What advice would you give a young person considering a tech career path or aspiring to a tech leadership role?
Go for it! It’s much easier to take organic chemistry or study Java programming in college than it is to do so when you’re older. I did both after I turned 40 and I sometimes think about what I could have done had I been enabled with these tools in my early twenties. Also, don’t be intimidated. People who aren’t the best coders or researchers might be excellent leaders of teams of coders or researchers because perhaps they see the big picture more clearly, or how the technology meets a market need, or maybe they have amazing communication skills.
This year’s Catalysts series focuses on underrepresented groups in technology. Why is it important to have people of different backgrounds in technology?
Diversity always brings multiple perspectives. Perspective is shaped by experience and beliefs. If everyone around the table comes from the same background, they’re likely to entirely miss potential opportunities and a variety of solutions to problems being faced. Many people don’t think twice about hiring people for teams who are similar in profile to themselves, but Techstars is consciously seeking people from different backgrounds to enable voices with a broad range of perspectives to participate in programs as founders, investors and mentors. Our partner, Grinnell College, is proud to have students from every state and more than 60 countries. As is true for Grinnell’s faculty and staff, these students bring varied geographic, ethnic, racial, religious, and socioeconomic experiences and are collectively passionate, with intense intellectual curiosity and a lively interest in the world and each other.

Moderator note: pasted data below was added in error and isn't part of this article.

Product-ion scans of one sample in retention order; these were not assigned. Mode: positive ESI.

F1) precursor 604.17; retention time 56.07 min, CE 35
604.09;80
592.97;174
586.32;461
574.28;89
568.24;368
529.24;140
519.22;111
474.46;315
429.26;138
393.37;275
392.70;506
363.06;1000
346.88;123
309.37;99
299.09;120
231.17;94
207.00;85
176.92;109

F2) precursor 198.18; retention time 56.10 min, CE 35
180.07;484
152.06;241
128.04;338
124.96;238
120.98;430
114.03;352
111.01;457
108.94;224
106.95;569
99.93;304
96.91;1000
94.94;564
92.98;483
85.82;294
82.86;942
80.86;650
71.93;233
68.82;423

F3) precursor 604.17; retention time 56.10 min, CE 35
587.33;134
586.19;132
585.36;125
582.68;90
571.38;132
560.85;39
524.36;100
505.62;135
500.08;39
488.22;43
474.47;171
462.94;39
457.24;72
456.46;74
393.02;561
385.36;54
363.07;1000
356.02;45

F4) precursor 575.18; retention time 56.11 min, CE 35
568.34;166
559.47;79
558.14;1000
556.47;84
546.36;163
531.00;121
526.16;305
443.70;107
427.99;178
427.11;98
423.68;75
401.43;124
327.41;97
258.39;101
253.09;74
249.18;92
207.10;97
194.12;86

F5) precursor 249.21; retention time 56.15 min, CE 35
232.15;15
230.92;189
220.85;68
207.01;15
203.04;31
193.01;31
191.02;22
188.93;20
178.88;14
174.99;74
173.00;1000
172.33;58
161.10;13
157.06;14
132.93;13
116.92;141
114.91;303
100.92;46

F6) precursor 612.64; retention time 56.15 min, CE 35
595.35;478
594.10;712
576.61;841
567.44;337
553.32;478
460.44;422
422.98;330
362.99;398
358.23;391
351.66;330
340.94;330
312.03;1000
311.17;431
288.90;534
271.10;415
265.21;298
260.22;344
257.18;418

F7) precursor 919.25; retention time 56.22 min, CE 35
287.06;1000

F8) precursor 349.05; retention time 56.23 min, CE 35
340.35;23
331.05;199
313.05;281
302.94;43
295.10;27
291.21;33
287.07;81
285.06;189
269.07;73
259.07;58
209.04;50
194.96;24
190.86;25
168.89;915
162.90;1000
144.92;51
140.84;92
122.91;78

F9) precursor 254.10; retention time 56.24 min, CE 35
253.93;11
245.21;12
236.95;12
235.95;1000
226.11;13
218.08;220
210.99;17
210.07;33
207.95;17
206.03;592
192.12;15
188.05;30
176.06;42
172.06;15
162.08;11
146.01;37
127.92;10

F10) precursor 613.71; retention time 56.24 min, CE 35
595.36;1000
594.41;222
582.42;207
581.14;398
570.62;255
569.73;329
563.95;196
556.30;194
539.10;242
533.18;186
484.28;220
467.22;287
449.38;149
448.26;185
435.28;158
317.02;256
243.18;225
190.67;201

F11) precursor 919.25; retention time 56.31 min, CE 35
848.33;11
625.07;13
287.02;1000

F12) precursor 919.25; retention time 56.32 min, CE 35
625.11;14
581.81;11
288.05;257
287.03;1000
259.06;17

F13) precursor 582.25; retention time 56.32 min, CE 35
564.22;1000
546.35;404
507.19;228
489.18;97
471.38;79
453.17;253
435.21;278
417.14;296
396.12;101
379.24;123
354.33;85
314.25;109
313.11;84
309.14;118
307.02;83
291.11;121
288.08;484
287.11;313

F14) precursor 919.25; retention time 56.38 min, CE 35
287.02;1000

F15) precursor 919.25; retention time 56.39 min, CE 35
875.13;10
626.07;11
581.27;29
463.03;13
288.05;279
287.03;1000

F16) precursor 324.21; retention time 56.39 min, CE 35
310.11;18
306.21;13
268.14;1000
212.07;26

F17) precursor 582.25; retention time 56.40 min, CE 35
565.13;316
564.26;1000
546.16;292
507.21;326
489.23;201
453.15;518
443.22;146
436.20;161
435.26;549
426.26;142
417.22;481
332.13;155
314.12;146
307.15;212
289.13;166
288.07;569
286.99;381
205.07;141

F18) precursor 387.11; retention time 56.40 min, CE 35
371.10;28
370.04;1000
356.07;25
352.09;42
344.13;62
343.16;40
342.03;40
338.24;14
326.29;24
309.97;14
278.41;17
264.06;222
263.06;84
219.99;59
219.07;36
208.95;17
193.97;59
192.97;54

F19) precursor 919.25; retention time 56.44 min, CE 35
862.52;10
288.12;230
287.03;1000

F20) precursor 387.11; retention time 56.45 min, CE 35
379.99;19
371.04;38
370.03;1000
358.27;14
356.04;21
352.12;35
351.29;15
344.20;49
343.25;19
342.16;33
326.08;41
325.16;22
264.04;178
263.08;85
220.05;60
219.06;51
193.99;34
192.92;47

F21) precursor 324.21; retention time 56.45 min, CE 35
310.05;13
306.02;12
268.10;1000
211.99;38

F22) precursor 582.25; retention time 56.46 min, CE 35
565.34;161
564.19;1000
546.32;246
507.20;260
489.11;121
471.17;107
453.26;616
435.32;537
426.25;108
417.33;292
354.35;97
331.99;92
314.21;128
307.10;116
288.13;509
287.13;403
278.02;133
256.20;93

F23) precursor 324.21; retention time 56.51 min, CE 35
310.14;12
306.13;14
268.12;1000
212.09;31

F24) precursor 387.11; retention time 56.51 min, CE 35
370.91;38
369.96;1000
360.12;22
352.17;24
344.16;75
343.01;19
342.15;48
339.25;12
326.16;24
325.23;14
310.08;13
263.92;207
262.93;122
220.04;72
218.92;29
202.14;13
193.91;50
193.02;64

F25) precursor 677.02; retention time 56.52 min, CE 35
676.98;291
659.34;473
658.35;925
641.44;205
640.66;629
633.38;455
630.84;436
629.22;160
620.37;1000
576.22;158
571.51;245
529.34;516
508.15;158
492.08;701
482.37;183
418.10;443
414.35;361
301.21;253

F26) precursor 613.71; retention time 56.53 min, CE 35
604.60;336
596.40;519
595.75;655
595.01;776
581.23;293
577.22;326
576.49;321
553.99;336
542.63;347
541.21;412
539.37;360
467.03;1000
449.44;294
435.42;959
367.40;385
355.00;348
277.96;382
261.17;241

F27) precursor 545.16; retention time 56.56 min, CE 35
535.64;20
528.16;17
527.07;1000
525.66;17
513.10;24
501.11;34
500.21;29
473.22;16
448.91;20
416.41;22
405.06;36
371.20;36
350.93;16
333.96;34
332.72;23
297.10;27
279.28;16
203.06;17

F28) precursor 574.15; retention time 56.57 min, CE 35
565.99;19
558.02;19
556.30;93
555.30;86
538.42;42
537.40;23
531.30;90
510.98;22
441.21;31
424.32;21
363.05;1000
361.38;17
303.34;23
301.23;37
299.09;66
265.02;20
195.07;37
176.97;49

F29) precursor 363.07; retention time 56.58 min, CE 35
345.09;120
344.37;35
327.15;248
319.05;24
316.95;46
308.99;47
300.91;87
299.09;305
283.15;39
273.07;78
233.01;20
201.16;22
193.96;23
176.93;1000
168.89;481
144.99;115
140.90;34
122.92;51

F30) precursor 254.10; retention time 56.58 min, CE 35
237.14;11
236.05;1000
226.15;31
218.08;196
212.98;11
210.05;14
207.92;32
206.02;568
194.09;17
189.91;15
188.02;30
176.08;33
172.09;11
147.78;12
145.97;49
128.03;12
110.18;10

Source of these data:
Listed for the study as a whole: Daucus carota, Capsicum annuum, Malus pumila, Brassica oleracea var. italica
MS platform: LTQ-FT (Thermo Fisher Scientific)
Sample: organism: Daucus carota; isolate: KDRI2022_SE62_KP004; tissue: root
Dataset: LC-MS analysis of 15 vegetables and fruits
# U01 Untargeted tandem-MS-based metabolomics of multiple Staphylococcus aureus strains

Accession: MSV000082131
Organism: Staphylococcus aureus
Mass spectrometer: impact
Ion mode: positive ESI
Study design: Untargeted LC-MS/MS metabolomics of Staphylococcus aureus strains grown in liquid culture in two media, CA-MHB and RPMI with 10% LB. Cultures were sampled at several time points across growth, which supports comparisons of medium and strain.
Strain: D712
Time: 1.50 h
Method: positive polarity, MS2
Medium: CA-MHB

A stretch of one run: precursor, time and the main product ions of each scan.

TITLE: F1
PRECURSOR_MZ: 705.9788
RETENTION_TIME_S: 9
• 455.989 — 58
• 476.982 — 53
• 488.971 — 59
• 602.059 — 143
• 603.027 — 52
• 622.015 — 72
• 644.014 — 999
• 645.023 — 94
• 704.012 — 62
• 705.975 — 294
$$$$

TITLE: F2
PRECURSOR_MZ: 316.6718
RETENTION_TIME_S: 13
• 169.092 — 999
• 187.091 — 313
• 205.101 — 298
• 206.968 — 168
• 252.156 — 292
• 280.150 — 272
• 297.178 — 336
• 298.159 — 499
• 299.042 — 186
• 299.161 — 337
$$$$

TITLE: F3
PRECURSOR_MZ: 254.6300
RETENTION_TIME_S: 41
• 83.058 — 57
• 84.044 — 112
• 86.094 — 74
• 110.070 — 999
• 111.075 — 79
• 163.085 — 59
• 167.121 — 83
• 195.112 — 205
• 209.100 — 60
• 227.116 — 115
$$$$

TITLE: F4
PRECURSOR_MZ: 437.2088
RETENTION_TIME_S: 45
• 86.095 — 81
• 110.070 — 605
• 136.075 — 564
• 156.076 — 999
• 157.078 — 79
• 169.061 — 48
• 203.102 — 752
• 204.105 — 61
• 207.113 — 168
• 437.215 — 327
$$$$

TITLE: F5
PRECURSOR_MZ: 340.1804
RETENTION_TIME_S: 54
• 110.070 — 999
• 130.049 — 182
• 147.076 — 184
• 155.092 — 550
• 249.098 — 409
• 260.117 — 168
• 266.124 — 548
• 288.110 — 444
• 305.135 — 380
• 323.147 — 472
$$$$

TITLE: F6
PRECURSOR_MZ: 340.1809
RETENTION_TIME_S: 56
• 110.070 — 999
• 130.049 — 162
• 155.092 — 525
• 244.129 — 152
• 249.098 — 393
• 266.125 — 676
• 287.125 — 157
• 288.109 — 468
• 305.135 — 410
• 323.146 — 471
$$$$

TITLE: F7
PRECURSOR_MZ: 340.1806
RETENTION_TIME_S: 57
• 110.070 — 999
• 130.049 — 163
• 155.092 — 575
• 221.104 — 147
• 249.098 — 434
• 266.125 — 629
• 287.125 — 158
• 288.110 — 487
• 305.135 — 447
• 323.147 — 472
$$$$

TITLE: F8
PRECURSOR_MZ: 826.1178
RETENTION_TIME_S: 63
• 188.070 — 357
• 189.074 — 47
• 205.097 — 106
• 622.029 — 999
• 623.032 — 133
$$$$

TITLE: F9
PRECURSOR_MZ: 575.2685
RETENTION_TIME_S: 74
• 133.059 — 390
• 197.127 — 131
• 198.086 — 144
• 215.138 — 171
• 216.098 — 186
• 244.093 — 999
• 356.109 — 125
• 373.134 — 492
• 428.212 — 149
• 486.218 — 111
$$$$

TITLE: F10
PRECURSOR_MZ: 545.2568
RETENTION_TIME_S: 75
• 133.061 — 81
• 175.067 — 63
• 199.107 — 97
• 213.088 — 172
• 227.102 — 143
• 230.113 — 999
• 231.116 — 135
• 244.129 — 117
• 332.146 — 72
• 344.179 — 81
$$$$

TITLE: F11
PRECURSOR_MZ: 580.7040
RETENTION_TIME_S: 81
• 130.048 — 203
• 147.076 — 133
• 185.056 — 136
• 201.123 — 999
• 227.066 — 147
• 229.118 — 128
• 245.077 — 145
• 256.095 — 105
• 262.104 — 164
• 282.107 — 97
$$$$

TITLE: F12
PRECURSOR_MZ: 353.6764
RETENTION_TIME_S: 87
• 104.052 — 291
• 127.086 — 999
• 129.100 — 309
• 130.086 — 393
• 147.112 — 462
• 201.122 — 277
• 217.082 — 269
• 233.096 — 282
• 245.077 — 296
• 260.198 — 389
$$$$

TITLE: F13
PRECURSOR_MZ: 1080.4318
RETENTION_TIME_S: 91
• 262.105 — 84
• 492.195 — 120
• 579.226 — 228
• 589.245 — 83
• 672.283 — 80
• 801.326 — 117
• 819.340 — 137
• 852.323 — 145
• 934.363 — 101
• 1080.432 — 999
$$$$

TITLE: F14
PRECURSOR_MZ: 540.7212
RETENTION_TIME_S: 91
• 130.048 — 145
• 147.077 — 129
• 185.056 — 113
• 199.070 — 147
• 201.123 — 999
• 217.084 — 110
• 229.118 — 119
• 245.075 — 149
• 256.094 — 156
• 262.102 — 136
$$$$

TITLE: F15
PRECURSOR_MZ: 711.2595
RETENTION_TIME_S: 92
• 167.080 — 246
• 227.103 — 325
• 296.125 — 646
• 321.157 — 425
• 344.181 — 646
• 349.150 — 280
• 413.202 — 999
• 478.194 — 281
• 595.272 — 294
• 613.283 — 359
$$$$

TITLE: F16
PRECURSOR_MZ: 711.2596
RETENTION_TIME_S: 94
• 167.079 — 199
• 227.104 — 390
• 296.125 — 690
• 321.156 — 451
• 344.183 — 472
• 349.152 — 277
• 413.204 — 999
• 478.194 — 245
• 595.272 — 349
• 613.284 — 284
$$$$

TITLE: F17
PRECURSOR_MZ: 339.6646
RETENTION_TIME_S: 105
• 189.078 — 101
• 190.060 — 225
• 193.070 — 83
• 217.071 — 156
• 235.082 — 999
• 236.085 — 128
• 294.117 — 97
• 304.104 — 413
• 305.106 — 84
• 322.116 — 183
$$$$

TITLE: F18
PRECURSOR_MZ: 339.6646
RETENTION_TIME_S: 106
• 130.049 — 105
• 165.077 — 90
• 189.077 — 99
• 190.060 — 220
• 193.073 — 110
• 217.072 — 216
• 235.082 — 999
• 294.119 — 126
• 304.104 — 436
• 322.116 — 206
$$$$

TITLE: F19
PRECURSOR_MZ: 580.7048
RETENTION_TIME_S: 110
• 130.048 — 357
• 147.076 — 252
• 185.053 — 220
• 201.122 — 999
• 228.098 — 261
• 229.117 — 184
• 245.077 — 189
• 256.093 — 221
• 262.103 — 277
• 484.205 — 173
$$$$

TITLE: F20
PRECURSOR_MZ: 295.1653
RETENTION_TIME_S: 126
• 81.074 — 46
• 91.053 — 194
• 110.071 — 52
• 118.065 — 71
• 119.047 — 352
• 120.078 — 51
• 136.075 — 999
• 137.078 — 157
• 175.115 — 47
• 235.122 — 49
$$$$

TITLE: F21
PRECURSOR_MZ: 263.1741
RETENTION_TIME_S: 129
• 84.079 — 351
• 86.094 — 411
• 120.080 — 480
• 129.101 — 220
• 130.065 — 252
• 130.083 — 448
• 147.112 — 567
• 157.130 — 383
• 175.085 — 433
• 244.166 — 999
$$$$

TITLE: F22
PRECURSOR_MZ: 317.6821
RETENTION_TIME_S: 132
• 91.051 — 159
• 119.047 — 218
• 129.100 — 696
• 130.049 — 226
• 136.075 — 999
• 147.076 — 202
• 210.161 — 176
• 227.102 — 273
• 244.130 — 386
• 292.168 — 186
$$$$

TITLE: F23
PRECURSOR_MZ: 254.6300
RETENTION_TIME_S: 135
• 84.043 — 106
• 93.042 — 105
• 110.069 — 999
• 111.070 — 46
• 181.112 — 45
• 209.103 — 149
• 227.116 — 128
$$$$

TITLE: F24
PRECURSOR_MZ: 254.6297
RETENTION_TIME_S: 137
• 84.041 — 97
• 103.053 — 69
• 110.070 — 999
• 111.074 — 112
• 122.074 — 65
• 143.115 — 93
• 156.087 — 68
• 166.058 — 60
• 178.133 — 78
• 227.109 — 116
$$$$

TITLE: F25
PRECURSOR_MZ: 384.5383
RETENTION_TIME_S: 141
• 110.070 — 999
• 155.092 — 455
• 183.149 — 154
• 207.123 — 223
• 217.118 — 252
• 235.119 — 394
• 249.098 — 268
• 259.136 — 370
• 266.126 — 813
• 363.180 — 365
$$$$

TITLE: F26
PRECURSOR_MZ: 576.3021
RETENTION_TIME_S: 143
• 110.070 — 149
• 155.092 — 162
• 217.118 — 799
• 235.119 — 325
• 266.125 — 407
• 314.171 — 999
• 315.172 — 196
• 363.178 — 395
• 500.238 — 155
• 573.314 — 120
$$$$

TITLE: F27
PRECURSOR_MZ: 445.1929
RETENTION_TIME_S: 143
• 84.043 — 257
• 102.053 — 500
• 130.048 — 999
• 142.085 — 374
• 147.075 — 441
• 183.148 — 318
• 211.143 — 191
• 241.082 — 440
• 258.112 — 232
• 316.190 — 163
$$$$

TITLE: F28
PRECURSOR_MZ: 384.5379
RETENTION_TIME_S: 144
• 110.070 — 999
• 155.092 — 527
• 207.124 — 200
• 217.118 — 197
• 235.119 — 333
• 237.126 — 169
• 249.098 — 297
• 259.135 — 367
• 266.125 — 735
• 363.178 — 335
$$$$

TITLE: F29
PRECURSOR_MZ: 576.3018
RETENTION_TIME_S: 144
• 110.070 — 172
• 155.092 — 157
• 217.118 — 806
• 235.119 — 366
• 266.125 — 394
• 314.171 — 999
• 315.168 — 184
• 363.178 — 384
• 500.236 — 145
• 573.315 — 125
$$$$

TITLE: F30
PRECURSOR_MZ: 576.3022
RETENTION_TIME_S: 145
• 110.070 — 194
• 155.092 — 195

What’s on the horizon for Iowa’s tech industry, and how would you like to see it grow?
There are so many exciting and catalyzing initiatives taking place across the state right now. New accelerators are popping up, and high schools and universities are transforming the way they educate to help solve large problems in the world. Much of the focus is on using technology as capabilities in automation, machine learning, and artificial intelligence evolve. Iowa has so much talent, I would love to see entrepreneurialism grow. I would like to see even more investment going into innovation, continuing to fuel new ventures
People describe you as a visionary. What kind of impact do you want to leave on the Iowa tech industry?
I want to enhance the startup network so that when a great technology is discovered there is a broad and deep base of advisors, contractors, employees and investors to help bring it to market in a profound way. I would like to work with the entire startup ecosystem to elevate Iowa as one of the best destinations in the world to experiment, develop, grow and successfully commercialize technology.